position intended at what would have been the end of the contract.
Remoteness - Defendants are only responsible for the losses that it in fact caused. If the
connection between the tort and the loss is too remote, the court will not award
damages for them.
Mitigation - Occurs when the plaintiff takes steps to minimize the losses that result from
the defendant’s tort. Compensation will not take place if the plaintiff does not
make a reasonable attempt to mitigate their losses. (i.e. if someone fails to take
reasonable precautions before engaging in an activity, [wearing recommended
safety gear, getting vaccinated).
Punitive Damages - Damages with the sole reason of providing punishment for a tort, usually
applied in supplement of another form of compensation. Defendant must have
acted in a “harsh, vindictive, reprehensible and malicious” manner.
Nominal Damages - Compensation rewarded to the plaintiff, even if they did not suffer any loss, as
a symbolic recognition that the defendant committed a tort. They are usually
awarded in very small amounts, even as low as $10.
Injunctions - A court order requiring a defendant to refrain from doing something.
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Chapter 4 – Intentional Torts
Intentional Tort - Involve intentional as opposed to careless conduct.
Assault - Occurs when a defendant intentionally causes a plaintiff to reasonably believe
that offensive bodily contact is imminent.
• Is not based on offensive physical contact – based on the simple
reasonable belief that such contact will occur imminently.
Battery - A tort consisting of offensive bodily contact.
• Does not require physical contact – can come in the form of a weapon,
or if the defendant makes contact with the plaintiff’s clothing, or
something the plaintiff is holding.
• Cannot be in the form of normal social interaction – such as bumping
into someone in the subway, or a crowded street. However it can be
considered battery even if the contact is highly beneficial to the plaintiff
(i.e. CPR, pushing someone out of the way of a car that would hit them.)
Invasion of Privacy - Privacy is a tricky area of law, as personal rights of some and the freedom of
expression and freedom of information right of others is always in conflict.
Furthermore, damages of invasion of privacy are often hard to calculate
compensation for (i.e. embarrassment, humiliation) Privacy is instead protected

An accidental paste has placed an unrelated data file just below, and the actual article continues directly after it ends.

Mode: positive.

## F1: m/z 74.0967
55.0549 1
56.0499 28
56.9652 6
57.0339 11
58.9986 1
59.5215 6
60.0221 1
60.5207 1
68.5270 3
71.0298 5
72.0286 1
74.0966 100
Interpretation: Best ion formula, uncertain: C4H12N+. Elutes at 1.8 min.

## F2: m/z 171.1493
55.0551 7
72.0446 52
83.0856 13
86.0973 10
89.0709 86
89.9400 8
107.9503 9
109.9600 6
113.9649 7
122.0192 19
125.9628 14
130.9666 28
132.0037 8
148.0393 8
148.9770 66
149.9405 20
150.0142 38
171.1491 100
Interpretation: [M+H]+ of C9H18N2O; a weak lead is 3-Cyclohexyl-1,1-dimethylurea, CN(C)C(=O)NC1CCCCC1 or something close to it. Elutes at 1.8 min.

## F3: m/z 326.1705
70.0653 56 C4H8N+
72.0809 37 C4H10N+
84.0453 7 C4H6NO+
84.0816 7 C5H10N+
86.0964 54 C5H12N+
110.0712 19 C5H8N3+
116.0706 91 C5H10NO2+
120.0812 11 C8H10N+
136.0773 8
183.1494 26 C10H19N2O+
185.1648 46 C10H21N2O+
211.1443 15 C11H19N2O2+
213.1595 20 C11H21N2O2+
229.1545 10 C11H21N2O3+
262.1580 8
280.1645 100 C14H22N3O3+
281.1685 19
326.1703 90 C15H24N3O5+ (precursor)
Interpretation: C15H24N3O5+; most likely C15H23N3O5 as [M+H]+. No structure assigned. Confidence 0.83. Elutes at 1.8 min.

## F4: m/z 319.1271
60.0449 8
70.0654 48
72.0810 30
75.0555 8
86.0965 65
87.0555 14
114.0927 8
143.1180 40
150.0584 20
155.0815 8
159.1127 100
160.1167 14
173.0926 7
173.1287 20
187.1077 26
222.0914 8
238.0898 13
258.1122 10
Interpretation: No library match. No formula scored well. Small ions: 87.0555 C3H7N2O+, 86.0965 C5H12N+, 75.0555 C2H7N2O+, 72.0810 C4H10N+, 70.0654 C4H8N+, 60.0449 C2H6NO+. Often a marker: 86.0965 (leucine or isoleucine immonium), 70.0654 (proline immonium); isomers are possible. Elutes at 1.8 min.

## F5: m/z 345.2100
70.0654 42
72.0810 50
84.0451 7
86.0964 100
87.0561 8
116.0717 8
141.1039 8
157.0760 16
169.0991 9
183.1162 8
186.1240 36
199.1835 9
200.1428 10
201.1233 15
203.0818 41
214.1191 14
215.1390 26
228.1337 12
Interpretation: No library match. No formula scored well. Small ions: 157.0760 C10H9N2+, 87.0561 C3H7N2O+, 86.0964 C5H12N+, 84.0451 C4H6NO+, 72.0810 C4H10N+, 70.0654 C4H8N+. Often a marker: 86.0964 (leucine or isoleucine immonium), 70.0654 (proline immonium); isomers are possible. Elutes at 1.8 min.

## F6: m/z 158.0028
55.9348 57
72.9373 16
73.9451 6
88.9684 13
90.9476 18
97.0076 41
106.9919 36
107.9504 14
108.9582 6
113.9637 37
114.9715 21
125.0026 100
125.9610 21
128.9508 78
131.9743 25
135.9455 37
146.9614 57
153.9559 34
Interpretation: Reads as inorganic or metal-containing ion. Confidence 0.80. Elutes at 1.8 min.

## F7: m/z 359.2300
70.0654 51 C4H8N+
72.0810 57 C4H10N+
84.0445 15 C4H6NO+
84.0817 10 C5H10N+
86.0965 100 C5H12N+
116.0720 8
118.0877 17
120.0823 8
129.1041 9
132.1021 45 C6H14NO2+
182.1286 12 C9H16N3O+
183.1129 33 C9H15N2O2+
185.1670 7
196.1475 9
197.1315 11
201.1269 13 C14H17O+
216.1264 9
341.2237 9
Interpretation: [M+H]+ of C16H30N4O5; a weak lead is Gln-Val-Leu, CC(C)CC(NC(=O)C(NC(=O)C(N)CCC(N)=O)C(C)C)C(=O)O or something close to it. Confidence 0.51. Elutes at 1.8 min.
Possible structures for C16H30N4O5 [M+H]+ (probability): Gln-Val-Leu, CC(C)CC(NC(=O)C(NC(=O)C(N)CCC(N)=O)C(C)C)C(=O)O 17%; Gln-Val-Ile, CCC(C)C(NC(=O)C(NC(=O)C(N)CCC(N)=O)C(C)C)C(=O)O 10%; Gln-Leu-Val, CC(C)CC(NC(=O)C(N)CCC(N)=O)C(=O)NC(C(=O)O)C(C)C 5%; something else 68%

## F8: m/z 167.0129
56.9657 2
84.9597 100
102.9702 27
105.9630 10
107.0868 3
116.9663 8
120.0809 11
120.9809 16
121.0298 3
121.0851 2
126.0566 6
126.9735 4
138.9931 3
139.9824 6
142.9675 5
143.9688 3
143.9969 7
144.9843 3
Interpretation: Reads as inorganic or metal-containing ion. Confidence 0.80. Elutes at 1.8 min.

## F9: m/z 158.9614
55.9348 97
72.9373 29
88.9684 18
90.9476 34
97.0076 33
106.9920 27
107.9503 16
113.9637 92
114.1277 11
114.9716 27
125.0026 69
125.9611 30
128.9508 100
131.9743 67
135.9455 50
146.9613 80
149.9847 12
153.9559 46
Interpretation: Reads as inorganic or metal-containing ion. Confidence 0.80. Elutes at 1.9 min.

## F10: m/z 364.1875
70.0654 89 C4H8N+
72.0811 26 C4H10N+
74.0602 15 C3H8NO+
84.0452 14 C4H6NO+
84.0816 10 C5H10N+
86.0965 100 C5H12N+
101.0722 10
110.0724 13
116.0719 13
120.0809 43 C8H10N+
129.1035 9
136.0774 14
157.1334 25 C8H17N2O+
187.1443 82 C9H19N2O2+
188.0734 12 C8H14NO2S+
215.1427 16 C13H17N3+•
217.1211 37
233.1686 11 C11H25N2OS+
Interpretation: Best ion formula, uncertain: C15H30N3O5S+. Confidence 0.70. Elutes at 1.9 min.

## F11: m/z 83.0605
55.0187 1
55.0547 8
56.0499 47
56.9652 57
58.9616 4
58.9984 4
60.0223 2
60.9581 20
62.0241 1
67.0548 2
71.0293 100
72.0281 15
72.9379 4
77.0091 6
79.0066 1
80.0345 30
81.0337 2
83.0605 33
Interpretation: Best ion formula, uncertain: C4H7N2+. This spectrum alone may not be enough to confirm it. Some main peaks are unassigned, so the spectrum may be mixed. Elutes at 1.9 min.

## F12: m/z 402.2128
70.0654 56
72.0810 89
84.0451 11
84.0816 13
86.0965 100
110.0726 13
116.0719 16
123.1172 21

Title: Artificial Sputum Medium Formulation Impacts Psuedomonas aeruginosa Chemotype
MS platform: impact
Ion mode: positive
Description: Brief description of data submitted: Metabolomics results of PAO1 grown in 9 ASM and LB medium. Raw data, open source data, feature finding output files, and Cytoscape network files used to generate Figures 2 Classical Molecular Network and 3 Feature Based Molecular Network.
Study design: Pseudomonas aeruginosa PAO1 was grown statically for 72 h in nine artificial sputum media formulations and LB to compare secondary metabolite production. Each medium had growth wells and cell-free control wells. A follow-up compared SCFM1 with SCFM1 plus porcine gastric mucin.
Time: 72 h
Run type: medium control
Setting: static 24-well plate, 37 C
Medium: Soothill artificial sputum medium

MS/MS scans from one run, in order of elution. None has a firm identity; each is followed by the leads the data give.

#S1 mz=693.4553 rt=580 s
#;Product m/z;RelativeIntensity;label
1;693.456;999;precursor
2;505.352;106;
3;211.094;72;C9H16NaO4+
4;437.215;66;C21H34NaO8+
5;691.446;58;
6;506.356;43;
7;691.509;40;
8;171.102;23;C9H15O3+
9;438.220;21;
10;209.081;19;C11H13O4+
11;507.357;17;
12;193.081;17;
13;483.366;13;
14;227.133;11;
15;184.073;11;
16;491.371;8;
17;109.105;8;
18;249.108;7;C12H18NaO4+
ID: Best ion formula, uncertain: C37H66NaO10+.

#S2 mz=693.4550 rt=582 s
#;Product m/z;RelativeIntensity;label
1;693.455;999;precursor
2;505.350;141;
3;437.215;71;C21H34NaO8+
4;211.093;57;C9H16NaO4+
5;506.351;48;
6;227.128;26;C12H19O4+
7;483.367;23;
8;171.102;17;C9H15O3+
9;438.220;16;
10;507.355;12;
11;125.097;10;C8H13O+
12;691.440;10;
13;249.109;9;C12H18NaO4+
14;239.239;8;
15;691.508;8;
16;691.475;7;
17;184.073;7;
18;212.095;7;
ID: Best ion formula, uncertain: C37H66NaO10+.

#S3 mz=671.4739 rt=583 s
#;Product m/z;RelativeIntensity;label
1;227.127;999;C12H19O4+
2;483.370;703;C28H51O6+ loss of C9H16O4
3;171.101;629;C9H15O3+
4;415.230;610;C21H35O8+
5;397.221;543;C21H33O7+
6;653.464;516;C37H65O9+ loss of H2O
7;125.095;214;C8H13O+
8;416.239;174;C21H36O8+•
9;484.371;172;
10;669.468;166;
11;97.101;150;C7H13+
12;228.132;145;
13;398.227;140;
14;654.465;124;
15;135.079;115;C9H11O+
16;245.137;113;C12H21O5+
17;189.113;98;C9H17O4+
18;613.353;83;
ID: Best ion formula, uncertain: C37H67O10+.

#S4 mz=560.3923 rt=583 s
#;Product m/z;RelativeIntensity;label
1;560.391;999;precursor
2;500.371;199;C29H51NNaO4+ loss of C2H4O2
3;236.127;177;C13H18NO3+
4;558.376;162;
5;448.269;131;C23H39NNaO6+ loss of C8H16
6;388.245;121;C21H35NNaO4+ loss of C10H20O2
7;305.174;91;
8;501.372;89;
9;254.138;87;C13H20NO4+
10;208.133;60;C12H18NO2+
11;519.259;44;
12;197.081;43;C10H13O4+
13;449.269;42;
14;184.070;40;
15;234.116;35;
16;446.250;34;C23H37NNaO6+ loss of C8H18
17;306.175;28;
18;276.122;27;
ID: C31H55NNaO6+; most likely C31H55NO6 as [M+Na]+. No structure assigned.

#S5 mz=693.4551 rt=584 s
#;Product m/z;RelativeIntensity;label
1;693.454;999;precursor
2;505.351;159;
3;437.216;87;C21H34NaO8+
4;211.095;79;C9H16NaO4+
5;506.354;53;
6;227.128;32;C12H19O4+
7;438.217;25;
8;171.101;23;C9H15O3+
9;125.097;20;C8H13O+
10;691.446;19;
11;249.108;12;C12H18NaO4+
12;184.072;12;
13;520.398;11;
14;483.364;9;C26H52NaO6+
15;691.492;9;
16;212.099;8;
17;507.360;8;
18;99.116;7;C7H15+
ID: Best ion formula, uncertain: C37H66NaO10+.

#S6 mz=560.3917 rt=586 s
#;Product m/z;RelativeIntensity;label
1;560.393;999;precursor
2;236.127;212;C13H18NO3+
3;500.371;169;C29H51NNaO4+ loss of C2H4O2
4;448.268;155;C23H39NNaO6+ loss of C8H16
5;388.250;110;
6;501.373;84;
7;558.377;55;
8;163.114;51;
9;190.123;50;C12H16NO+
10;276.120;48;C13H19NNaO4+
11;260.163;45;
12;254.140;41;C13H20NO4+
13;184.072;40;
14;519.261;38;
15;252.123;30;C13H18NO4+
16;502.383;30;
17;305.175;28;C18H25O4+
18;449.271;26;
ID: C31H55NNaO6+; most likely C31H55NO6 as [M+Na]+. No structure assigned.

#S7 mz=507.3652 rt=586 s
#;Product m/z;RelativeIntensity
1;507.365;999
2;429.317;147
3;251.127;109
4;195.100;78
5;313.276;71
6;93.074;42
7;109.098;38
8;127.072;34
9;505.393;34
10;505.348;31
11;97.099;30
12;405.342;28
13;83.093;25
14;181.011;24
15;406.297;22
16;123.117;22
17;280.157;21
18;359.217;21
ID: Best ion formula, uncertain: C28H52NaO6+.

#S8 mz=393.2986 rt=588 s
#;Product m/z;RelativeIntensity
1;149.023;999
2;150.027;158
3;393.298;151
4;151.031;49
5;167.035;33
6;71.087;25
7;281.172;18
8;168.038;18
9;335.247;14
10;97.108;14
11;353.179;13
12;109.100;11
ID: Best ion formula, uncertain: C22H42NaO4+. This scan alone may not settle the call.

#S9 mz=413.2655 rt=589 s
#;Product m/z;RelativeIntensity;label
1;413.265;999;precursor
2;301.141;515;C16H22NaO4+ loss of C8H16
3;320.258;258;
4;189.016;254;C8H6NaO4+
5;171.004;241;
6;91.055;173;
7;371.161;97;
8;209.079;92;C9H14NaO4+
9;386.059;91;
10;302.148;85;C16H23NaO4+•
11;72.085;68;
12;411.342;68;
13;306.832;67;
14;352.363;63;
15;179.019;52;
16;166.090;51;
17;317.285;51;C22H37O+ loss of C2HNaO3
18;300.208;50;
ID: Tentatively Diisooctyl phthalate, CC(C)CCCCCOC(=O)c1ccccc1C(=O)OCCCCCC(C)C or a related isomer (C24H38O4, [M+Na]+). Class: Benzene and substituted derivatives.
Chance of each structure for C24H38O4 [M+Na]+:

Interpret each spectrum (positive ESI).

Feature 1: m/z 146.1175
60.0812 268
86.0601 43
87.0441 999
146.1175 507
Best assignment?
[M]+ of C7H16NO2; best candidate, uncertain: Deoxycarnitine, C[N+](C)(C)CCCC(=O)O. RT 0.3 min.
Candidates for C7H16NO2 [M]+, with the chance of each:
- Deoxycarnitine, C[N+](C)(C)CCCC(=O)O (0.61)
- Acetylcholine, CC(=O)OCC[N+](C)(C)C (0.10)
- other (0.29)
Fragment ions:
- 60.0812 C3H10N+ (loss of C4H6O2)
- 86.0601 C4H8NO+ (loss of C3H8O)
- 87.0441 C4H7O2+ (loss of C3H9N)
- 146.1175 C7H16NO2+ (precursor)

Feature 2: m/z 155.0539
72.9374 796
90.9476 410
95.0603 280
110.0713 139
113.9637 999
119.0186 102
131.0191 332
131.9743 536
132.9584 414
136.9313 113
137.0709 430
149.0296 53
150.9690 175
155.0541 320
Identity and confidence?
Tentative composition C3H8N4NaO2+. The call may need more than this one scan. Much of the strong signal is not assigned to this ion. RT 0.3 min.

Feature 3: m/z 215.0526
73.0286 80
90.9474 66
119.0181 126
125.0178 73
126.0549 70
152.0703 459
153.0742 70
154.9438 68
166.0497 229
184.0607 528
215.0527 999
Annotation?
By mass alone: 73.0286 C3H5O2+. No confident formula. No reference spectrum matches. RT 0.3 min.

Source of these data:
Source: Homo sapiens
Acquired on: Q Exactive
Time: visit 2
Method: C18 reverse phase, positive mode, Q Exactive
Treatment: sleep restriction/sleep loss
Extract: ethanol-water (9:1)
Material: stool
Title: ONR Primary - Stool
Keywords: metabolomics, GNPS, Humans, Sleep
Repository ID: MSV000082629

indirectly by several torts. (Trespassing, breach of confidence, etc.)
False Imprisonment - Occurs when a person is forced to be confined in a fixed area without
justification. A physical prison is not required, can be committed by locking
someone in a car, or set adrift on a boat. Does not even have to be a physically
forced detention, can be a psychologically forced act, such as intimidating
someone and telling them to stay in an area.
Malicious Prosecution - Occurs when the plaintiff improperly causes the defendant to be prosecuted.
Focus on fact that the defendant has to face criminal proceedings, rather than
Trespass to Land - Occurs when the defendant improperly interferes with the plaintiff’s land.
Interference with Chattels
Chattels - Movable forms of property. (Furniture, Vehicles, Books.) Three most important
torts in relation to chattels:
• Trespass to Chattels • Conversion •Detinue
Trespass to Chattels - Occurs when the defendant interferes with chattels which are in the plaintiff’s
possession – such as causing damage to an expensive painting, or damaging a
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Conversion - Occurs when the defendant interferes with the plaintiff’s chattels in a way that
is serious enough to justify a forced sale. Conversion can be applied in examples
such as the defendant caused so much damage to an item that they were
required to pay the plaintiff market value for the item in exchange, or if the
plaintiff’s item was vandalised or stolen. Conversion can be applied even if the
defendant is a seemingly innocent party – for example if they are caught with
property they purchased from an individual that stole it.
Detinue - Occurs when a defendant fails to return a chattel that the plaintiff is entitled to
Recaption - The right of a person to take back possession of their property.
Complete Defence - Complete defences protect the tortfeasor from all liability, there are four
• Consent • Legal Authority •Self-Defence •Necessity
Consent - Consent is a reasonable defence to all intentional torts and can be express or
implied. It exists if a person voluntarily agrees to experience an interference